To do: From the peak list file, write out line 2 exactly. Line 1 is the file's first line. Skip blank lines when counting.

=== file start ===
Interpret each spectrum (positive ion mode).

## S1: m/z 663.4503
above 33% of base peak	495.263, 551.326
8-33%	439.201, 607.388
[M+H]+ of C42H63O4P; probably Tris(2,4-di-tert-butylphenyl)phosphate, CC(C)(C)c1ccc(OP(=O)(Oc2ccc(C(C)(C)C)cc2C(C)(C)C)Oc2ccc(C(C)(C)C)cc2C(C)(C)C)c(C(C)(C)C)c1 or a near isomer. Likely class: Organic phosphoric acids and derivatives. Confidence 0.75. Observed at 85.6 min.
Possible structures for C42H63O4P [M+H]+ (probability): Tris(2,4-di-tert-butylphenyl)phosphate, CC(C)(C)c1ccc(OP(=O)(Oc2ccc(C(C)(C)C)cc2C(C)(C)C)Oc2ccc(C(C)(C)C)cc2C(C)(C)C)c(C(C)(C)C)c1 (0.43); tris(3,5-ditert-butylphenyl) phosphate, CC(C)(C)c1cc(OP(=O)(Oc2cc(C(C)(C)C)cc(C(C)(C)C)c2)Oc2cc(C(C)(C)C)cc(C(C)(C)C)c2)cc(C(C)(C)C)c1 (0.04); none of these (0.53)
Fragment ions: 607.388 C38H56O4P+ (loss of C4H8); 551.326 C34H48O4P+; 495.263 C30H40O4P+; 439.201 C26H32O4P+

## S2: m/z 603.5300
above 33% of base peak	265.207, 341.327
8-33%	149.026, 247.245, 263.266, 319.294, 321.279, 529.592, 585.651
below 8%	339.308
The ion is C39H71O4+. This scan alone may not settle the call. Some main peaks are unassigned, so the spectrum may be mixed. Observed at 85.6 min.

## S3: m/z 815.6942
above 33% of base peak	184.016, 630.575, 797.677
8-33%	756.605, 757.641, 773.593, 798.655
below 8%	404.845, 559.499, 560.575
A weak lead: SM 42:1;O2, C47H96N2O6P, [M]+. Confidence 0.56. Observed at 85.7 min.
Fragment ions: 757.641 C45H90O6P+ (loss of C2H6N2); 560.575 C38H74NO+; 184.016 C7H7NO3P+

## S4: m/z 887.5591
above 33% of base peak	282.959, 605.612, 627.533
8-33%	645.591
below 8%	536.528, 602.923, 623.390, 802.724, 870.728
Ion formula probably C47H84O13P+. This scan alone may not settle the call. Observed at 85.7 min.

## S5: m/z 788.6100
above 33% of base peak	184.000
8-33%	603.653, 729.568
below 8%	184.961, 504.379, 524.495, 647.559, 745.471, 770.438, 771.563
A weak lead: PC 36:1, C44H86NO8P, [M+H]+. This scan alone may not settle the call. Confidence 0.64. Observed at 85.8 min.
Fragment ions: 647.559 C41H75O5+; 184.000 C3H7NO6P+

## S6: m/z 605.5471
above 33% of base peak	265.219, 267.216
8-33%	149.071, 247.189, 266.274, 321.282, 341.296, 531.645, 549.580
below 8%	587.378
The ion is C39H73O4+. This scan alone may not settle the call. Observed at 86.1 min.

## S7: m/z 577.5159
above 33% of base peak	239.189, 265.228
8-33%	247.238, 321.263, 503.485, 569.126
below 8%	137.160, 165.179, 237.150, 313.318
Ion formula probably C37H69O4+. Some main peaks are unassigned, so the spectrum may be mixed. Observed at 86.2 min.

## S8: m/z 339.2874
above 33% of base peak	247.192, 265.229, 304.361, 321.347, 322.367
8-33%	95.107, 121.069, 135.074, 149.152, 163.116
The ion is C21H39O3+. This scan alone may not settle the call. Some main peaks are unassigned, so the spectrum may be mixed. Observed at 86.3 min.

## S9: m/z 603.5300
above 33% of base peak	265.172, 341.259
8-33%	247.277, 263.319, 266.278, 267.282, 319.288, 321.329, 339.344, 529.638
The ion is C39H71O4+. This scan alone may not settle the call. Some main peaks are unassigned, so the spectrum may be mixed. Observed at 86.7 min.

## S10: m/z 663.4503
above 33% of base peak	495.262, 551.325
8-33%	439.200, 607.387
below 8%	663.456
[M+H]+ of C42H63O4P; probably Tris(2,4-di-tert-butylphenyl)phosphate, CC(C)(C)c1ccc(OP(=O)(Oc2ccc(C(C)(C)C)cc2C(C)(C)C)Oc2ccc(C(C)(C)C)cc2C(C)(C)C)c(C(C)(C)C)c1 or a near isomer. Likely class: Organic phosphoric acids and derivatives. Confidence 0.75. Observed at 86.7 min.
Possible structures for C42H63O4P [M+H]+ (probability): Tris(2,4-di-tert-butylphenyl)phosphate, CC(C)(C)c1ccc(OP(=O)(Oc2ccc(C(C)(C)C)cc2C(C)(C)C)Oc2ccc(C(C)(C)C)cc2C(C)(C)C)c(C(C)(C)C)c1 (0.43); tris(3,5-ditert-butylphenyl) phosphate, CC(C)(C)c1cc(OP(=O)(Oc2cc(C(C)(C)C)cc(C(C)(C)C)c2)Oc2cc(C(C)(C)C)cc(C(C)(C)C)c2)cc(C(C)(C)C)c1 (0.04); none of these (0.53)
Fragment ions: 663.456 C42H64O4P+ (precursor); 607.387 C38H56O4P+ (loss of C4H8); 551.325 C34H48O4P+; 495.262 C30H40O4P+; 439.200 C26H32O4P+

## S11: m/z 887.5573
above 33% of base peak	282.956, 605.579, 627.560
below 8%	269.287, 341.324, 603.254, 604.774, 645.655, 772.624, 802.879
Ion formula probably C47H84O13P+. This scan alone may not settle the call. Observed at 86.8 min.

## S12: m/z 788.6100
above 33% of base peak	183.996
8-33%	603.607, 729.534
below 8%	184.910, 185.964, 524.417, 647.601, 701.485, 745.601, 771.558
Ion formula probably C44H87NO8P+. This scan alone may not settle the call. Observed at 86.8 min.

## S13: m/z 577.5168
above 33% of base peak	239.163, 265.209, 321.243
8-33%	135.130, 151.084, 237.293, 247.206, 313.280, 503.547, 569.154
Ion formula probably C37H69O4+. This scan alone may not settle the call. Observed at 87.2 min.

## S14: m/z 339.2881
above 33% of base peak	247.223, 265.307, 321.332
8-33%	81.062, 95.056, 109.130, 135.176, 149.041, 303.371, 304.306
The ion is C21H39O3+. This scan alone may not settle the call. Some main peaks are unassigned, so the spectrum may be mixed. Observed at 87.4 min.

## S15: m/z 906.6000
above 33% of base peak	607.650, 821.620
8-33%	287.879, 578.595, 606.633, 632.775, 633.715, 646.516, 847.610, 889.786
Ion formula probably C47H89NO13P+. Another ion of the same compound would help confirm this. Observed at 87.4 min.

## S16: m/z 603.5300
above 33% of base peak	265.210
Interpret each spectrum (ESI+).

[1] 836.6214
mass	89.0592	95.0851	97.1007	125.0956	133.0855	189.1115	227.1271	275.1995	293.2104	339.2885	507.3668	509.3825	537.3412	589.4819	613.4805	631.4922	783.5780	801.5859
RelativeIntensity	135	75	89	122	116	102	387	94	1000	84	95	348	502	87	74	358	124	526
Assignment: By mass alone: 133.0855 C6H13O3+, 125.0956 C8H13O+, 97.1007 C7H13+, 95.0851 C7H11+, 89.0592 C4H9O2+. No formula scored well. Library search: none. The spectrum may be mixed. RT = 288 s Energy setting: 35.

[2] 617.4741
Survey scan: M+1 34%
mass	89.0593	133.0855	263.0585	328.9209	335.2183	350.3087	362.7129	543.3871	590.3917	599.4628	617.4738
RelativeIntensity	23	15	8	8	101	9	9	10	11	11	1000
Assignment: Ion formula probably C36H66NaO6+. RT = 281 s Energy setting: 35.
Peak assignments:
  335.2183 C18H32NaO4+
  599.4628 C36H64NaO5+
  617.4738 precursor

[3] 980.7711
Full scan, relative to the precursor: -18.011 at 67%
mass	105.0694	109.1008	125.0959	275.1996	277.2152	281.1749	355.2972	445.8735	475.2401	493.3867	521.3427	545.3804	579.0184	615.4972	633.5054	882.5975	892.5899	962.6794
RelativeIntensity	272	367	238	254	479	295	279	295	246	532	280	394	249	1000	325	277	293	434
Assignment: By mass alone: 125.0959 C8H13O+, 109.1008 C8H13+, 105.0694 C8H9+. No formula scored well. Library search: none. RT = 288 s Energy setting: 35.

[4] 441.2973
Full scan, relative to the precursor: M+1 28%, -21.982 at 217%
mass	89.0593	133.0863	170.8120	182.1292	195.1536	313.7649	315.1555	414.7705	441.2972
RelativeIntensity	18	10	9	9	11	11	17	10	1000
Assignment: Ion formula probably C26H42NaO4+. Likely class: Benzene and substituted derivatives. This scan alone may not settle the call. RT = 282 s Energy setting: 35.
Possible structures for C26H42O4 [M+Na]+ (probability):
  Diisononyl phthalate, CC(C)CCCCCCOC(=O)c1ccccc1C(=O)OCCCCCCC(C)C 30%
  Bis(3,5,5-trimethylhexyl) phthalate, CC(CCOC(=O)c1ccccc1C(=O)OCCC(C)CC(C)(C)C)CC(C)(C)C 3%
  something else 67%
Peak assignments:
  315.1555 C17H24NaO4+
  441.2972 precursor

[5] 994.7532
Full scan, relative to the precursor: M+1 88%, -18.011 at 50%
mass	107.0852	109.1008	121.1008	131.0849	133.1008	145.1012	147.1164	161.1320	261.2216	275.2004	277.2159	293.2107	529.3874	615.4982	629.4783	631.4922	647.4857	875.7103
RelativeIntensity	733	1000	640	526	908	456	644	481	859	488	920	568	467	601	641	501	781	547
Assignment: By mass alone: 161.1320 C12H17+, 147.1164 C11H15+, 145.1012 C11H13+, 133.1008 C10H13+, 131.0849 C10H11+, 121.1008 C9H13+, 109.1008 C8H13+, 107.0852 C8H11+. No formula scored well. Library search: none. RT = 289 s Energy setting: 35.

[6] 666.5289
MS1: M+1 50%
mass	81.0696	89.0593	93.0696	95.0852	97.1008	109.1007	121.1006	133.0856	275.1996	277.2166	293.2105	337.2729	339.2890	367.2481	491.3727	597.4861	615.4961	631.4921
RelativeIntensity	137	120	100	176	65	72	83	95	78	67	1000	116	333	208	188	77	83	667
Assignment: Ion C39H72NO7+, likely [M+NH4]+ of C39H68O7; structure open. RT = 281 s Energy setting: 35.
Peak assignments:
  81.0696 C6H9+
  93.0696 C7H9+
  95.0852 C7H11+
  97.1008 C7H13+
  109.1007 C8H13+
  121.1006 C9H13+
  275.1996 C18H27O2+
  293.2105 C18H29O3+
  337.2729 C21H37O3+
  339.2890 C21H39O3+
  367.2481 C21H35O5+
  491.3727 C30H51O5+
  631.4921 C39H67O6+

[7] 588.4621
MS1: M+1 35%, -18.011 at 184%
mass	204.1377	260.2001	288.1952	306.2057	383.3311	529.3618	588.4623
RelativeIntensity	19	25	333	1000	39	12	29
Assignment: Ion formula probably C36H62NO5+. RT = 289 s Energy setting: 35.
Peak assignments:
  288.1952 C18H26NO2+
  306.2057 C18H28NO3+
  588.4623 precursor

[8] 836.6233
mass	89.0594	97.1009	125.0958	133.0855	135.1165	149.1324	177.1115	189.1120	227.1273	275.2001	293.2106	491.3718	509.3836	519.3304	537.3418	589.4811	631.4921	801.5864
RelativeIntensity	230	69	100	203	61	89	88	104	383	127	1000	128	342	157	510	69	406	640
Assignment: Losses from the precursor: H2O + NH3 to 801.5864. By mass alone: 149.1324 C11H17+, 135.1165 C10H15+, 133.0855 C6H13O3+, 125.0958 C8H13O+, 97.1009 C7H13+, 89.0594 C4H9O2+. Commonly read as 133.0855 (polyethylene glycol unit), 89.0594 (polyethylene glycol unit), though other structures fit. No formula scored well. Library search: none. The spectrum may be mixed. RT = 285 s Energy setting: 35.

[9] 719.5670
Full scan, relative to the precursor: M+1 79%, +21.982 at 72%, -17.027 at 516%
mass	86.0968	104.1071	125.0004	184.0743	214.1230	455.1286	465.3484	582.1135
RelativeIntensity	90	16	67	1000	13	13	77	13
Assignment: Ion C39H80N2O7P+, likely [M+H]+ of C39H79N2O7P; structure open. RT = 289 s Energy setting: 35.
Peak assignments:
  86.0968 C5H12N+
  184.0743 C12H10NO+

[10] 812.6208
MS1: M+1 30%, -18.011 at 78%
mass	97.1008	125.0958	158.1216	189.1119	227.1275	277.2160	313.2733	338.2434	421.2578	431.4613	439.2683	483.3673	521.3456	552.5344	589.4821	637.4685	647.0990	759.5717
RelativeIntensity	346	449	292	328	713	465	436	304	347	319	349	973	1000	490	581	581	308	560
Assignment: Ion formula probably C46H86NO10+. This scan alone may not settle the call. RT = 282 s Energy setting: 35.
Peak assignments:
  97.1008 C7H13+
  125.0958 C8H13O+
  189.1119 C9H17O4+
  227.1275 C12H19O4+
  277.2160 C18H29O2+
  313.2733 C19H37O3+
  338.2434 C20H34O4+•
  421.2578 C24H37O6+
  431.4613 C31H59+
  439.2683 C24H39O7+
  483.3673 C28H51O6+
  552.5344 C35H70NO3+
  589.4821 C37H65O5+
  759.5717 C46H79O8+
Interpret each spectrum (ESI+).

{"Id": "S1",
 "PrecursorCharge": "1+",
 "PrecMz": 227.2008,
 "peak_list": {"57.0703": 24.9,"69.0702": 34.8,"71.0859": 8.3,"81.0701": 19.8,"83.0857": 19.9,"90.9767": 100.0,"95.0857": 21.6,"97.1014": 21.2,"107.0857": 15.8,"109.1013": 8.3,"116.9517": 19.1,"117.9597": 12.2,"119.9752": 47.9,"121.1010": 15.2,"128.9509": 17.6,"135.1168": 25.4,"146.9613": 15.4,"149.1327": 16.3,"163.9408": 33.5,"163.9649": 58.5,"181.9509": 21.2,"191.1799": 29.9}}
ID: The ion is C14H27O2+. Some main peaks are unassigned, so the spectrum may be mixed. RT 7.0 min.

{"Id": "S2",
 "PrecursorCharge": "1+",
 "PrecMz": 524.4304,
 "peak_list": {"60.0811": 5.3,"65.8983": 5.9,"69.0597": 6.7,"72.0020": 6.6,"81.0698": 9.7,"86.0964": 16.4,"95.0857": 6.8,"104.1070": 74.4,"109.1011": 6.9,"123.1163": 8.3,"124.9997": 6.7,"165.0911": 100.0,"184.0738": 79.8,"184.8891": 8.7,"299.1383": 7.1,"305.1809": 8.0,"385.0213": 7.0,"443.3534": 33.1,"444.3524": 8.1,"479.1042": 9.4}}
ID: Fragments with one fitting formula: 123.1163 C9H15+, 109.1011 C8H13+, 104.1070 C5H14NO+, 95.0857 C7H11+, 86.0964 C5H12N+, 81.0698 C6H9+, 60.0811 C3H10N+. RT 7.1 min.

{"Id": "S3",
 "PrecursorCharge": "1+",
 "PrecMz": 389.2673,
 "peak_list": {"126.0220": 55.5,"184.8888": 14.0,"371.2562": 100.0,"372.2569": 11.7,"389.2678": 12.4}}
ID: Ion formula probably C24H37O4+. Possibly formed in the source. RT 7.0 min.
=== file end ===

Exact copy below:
## S1: m/z 663.4503